Lighter, cheaper, LED light bulbs are starting to enter the marketplace
Just when you were finally warming up to the idea of swapping out your old light bulbs with compact fluorescent ones, you may soon find a new alternative at your local hardware store.
Retailers are starting to carry bulbs built around light-emitting diodes, or LEDs. These bulbs promise to last longer and use less energy than even compact fluorescents (CFLs), which already are much longer-lived and power-efficient than standard incandescent bulbs.
But you may want to hold off for now: LED bulbs are much pricier than CFLs, and the technology still has a way to go before it reaches its potential.
"LED light bulbs are great," said Michael Kanellos, senior analyst at Greentech Media, a trade publication and research firm. But he adds, "No one's going go to Home Depot and buy a bulb that costs as much as a BBQ."
About 20 percent of the average household's electricity bill goes toward lighting cost, the U.S. Department of Energy estimates, and CFLs and potentially LEDs can help reduce that energy usage. To produce the same amount of light as a 60-watt incandescent bulb, a CFL uses less than 25 percent of the electricity and an LED bulb potentially as little as 10 percent.
That can lead to real savings. The Energy Department estimates that consumers can save $6 per bulb per year by switching out an incandescent for a CFL, more than making up for the CFLs' greater upfront cost. Boosters expect consumers to see similar savings with LED bulbs.
LEDs have been around for years, initially showing up in the displays of the first electronic calculators and then gaining popularity as power or status indicator lights in products ranging from computers to alarm systems. In recent years, they've also started to crop up in many other products, including stoplights, flashlights, solar-powered walkway lamps and strings of Christmas tree lights.
The federal government, major lighting manufacturers, startup lighting companies and industry analysts believe the next big frontier for LEDs will be in replacing standard light bulbs. In order to reduce energy consumption, the United States, the European Union and Australia are all in the process of banning standard incandescent lights, which will open up a market for more efficient replacements. Although CFLs would appear to be a logical substitute, they've proved a tough sell with consumers, despite years of marketing efforts and subsidies to lower their costs.
Although prices have fallen dramatically in recent years, CFLs still cost significantly more than incandescents. Many consumers have also been turned off by the quality of light CFLs produce and by the fact that they contain mercury and therefore require special care when they burn out.
Boosters think that LED bulbs will prove an easier sell. They don't include mercury, and manufacturers are developing ways to tweak the light from them to better approximate light from standard bulbs.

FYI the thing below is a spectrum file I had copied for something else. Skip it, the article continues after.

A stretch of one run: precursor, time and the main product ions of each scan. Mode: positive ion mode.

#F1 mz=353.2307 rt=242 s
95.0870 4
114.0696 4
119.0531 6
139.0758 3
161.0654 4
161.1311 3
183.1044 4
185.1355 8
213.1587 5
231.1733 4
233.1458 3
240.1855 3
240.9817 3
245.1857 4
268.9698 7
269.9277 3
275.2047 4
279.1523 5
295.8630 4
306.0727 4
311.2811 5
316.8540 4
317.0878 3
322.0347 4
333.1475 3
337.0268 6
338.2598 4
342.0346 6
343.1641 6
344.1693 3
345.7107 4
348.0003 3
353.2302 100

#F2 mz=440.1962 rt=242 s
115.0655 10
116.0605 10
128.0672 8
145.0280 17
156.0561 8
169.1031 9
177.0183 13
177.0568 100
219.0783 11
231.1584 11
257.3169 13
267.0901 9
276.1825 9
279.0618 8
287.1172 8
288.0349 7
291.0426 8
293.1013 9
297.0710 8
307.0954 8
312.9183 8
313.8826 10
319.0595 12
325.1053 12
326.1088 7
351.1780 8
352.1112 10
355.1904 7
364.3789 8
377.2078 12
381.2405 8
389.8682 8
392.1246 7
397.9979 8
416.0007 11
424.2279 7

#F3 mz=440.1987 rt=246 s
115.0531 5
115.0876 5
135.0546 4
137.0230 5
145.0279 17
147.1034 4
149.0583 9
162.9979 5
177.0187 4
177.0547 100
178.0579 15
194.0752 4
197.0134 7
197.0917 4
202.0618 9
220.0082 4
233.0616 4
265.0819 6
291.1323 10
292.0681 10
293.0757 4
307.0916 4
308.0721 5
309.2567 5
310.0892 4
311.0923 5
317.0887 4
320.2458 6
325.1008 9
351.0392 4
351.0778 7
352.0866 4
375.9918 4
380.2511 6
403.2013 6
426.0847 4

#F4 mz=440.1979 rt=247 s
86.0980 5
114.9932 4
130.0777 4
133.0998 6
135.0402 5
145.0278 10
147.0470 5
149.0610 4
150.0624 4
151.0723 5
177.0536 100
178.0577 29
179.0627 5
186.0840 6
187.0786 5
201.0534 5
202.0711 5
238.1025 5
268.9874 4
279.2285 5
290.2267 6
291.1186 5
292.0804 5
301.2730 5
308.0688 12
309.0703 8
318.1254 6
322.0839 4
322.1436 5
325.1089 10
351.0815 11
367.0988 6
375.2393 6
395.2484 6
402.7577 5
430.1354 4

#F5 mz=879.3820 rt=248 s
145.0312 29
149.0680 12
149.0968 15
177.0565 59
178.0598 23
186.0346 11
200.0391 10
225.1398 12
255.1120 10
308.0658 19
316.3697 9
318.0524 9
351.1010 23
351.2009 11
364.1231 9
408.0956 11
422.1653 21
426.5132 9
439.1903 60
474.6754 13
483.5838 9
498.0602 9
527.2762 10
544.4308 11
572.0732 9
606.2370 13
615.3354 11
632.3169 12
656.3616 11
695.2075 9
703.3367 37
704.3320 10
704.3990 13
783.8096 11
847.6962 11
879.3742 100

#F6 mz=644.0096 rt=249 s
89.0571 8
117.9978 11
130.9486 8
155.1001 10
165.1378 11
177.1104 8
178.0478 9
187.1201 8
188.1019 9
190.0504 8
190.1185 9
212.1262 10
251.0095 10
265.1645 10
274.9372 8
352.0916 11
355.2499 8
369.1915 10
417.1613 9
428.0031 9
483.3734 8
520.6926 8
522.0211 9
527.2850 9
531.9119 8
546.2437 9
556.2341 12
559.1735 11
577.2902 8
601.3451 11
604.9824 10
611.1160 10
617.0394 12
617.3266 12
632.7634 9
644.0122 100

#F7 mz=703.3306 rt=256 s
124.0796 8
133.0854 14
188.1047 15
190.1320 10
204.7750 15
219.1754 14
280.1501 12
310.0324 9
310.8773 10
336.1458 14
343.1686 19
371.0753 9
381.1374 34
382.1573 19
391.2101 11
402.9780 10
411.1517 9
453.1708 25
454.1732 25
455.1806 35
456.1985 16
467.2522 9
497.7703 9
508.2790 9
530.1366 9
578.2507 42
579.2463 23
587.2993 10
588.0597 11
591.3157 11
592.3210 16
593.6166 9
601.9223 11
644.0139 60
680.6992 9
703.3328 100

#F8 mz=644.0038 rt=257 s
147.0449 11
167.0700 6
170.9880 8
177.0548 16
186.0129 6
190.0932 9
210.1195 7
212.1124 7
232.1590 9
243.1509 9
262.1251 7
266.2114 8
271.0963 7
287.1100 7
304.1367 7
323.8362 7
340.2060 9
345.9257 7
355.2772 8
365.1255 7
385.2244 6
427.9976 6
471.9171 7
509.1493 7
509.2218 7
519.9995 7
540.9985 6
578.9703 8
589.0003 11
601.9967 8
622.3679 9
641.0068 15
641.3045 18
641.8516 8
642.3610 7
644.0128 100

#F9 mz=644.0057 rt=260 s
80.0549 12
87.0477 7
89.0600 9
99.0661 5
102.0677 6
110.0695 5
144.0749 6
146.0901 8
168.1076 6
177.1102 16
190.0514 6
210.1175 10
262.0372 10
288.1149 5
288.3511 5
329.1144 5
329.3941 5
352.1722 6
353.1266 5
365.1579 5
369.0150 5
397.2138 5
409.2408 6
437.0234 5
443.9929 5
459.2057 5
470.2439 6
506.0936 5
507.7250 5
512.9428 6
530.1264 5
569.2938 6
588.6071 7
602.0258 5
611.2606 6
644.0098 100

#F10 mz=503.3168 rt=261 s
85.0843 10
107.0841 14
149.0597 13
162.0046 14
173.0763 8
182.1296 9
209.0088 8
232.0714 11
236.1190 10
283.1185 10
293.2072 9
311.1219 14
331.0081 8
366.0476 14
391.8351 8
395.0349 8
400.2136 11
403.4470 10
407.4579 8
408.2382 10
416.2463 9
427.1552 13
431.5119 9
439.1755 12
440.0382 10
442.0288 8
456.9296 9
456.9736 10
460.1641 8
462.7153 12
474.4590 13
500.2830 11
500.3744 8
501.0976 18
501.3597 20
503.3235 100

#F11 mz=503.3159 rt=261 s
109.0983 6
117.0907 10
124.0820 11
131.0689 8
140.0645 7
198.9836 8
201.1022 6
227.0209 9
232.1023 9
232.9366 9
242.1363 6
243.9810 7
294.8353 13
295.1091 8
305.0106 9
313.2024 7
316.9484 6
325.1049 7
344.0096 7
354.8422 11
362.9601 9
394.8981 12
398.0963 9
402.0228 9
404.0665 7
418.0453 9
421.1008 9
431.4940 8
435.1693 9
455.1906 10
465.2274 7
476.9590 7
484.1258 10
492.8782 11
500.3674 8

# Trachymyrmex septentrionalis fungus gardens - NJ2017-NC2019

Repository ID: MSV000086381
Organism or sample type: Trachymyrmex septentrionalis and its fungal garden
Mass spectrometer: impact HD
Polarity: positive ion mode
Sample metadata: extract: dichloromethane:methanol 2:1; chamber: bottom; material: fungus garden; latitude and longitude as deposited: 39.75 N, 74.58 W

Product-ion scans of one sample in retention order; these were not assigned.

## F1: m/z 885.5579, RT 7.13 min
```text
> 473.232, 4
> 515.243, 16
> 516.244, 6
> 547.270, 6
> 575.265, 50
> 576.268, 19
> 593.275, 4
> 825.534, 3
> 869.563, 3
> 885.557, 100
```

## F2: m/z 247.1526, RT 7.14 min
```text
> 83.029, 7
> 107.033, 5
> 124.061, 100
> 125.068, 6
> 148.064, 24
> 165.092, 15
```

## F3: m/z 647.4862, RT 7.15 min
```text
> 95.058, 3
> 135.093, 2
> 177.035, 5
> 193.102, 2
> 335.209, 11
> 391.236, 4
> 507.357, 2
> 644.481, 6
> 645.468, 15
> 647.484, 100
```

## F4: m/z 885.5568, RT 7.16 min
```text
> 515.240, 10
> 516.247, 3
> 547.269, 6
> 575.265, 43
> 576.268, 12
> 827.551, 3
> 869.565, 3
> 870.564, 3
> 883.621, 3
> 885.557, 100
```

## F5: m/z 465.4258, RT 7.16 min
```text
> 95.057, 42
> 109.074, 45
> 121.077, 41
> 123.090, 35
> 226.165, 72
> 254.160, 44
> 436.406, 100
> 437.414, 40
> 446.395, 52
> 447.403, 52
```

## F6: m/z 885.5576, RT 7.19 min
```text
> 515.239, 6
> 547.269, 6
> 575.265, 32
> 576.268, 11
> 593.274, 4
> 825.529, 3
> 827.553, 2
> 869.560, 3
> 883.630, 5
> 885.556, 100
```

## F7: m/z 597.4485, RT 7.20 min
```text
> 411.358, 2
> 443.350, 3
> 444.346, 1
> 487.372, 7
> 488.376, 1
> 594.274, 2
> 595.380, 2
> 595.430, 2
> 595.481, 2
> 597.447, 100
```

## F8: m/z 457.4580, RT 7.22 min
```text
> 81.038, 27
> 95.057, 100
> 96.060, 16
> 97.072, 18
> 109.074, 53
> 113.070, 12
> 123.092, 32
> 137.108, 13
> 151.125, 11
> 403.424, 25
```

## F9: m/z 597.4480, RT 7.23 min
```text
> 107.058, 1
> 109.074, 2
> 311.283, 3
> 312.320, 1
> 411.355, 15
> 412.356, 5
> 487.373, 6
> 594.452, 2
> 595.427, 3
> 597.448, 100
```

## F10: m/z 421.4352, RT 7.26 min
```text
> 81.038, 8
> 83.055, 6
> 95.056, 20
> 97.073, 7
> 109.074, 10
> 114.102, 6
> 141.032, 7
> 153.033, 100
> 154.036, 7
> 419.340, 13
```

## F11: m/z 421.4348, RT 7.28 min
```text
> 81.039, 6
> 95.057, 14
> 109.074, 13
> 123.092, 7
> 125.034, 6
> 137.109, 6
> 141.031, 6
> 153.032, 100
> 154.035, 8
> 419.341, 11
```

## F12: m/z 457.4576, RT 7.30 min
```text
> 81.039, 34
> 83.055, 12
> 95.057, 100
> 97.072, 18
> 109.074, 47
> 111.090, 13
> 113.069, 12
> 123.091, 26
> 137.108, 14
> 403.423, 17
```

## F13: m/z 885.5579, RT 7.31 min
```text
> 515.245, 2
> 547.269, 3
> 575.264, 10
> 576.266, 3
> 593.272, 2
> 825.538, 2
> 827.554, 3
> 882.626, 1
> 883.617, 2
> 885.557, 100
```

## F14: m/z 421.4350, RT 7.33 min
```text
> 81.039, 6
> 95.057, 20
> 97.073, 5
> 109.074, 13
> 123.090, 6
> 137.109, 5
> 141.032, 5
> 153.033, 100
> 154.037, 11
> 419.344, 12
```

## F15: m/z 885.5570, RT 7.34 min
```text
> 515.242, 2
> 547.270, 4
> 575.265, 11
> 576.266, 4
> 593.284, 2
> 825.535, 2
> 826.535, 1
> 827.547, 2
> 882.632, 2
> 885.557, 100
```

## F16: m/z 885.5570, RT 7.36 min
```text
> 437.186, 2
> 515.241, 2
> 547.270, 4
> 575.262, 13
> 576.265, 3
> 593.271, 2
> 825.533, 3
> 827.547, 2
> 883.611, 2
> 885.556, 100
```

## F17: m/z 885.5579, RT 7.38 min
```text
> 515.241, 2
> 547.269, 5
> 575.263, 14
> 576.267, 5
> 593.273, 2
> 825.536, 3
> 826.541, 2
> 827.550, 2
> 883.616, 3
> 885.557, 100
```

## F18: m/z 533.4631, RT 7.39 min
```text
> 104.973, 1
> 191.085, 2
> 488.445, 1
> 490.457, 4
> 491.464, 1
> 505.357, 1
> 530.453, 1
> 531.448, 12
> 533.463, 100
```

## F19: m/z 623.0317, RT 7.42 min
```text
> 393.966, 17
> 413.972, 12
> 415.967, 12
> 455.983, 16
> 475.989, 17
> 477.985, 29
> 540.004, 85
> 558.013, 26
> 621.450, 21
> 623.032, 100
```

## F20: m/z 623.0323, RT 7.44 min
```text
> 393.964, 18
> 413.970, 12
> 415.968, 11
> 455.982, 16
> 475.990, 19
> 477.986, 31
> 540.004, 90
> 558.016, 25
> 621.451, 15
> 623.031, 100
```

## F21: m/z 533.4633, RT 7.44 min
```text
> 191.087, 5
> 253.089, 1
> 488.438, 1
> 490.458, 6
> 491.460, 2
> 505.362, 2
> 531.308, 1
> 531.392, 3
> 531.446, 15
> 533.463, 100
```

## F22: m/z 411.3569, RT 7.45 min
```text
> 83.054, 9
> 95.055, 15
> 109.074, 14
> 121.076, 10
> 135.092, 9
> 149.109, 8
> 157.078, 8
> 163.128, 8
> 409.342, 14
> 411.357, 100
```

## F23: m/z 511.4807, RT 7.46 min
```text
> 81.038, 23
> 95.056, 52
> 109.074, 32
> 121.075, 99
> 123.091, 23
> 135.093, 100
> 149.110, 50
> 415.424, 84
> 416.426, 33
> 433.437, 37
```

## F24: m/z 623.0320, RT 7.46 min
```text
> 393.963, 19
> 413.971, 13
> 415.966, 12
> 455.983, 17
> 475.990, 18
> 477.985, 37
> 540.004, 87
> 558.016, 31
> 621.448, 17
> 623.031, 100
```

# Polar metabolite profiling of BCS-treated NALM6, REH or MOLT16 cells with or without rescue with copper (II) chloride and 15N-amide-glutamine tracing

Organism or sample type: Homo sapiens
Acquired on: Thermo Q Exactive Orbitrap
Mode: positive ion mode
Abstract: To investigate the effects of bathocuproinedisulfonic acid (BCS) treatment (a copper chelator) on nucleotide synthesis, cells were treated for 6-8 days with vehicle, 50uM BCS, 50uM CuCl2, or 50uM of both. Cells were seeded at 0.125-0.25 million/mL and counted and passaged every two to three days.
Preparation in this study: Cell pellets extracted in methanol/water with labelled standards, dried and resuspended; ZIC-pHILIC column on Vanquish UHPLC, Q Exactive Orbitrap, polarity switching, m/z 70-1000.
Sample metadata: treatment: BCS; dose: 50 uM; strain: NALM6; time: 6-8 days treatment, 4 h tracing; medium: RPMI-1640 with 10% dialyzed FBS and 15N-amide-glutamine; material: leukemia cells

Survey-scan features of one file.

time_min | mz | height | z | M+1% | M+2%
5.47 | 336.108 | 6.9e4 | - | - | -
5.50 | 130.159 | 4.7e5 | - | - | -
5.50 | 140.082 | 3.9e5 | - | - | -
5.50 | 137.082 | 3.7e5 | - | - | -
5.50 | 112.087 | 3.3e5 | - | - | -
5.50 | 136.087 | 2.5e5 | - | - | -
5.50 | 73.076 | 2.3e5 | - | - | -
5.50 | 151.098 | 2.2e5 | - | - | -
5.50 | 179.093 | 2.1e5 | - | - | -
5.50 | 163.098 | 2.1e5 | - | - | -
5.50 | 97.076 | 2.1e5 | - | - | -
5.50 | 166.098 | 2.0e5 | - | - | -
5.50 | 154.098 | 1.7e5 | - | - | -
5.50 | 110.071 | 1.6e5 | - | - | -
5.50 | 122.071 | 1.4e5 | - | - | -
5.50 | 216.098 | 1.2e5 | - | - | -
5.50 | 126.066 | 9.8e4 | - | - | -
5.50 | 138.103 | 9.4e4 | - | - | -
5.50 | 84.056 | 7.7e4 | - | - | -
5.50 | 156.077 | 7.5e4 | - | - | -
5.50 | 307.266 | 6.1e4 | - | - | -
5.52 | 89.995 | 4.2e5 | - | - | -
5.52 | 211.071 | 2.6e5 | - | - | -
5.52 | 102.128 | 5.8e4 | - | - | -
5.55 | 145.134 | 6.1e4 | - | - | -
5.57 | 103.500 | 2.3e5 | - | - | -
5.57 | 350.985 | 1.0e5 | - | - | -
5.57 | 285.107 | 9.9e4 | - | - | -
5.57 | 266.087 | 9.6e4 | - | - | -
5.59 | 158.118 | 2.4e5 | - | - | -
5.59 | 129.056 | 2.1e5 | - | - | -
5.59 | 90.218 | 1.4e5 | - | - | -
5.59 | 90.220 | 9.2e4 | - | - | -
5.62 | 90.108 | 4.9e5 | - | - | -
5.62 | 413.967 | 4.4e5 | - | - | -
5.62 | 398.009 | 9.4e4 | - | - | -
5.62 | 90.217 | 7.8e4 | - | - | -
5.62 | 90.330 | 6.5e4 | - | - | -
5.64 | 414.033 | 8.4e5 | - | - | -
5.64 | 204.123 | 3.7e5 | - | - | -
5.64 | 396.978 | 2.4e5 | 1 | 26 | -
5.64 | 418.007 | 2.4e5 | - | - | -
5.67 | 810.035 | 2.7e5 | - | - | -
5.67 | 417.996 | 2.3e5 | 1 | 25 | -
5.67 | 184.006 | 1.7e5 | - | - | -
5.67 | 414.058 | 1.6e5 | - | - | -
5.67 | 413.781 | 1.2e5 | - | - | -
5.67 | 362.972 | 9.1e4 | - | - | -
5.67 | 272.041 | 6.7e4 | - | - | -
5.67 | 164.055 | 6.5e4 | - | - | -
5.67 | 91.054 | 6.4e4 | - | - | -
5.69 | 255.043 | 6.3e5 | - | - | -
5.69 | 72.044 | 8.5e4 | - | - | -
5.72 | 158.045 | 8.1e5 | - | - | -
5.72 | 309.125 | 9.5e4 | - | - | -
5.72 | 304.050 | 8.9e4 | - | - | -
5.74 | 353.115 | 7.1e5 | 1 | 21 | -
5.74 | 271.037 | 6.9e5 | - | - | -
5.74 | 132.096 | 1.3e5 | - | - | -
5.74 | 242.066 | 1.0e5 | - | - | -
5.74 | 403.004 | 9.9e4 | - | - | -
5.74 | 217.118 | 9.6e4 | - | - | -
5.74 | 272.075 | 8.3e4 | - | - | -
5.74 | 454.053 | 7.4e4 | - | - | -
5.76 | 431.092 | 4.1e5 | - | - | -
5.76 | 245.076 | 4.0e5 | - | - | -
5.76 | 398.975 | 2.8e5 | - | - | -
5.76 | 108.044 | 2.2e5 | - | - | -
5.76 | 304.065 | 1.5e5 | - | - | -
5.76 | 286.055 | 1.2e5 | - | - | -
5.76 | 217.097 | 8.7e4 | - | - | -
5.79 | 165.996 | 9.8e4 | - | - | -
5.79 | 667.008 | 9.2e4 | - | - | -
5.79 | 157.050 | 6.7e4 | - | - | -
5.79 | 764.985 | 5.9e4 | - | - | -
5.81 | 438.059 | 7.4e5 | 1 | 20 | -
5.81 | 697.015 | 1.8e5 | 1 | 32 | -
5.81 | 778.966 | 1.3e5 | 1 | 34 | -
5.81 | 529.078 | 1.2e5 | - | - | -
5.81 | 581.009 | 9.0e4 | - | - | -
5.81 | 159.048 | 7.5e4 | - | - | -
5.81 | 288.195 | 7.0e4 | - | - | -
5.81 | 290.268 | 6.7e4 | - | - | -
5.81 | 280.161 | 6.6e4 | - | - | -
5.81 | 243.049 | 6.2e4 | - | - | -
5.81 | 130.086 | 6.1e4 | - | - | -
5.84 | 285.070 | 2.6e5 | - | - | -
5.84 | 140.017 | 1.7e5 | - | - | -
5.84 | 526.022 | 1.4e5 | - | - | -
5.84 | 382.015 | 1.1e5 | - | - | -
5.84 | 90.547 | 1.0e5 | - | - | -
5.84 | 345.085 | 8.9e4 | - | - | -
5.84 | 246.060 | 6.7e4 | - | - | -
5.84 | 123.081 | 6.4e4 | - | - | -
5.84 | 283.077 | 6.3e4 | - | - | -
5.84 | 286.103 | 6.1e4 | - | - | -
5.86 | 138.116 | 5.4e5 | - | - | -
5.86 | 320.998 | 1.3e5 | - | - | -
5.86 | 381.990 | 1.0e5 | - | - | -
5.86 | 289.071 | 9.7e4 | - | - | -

While prices for LED bulbs are still high -- you can expect to spend $40 or more for the equivalent of a 40-watt bulb -- they're falling rapidly, boosters note.
"We know the costs will come down and the technology will improve," said Kevin Dowling, vice president of innovation at Philips Color Kinetics, the division of the lighting and electronics giant that focuses on LED lighting technologies.
The Energy Department is seeking to spur development of LED replacement bulbs with what it's dubbed the "L" prize, which will award up to $20 million for the development of an LED light bulb that mimics the lighting quality of a 60-watt bulb while using a fraction of the electricity. Last month, Philips became the first company to enter the contest.
You can already find LED bulbs that can plug into standard lamps online and at specialty retailers, but they're expensive and haven't gotten great reviews. Dowling estimates that it may be a couple of years before the light Philips submitted for the L prize becomes a commercial product.
But other types of LED light bulbs are already starting to gain popularity -- and space on store shelves. Stores such as Lowe's and Orchard Supply Hardware are starting to carry LED reflector bulbs used in direct or recessed lighting. Such bulbs are starting to find a market in hotels and other businesses.
"Depending on the application, (businesses) can see a payback in less than a year," said Zach Gibler, CEO of Lighting Sciences, a manufacturer of LED light bulbs. "Consequently, it's becoming a much more viable technology."
Still, Gibler and others think it will be years before consumers seriously consider replacing the standard incandescent bulbs in their living room lamps with LED ones. Even though the prices are falling, LEDs bulbs are likely to remain much higher priced than even CFLs for many years to come. And while LEDs promise much greater efficiency than CFLs, they're not exactly there yet.
"There are still a lot of fundamental flaws with LED lighting that are going to have to be overcome," said Chris Church, an industry analyst who covers the lighting industry for Freedonia, a market research firm.
(c) 2009, San Jose Mercury News (San Jose, Calif.).
Visit MercuryNews.com, the World Wide Web site of the Mercury News, at www.mercurynews.com
Distributed by McClatchy-Tribune Information Services.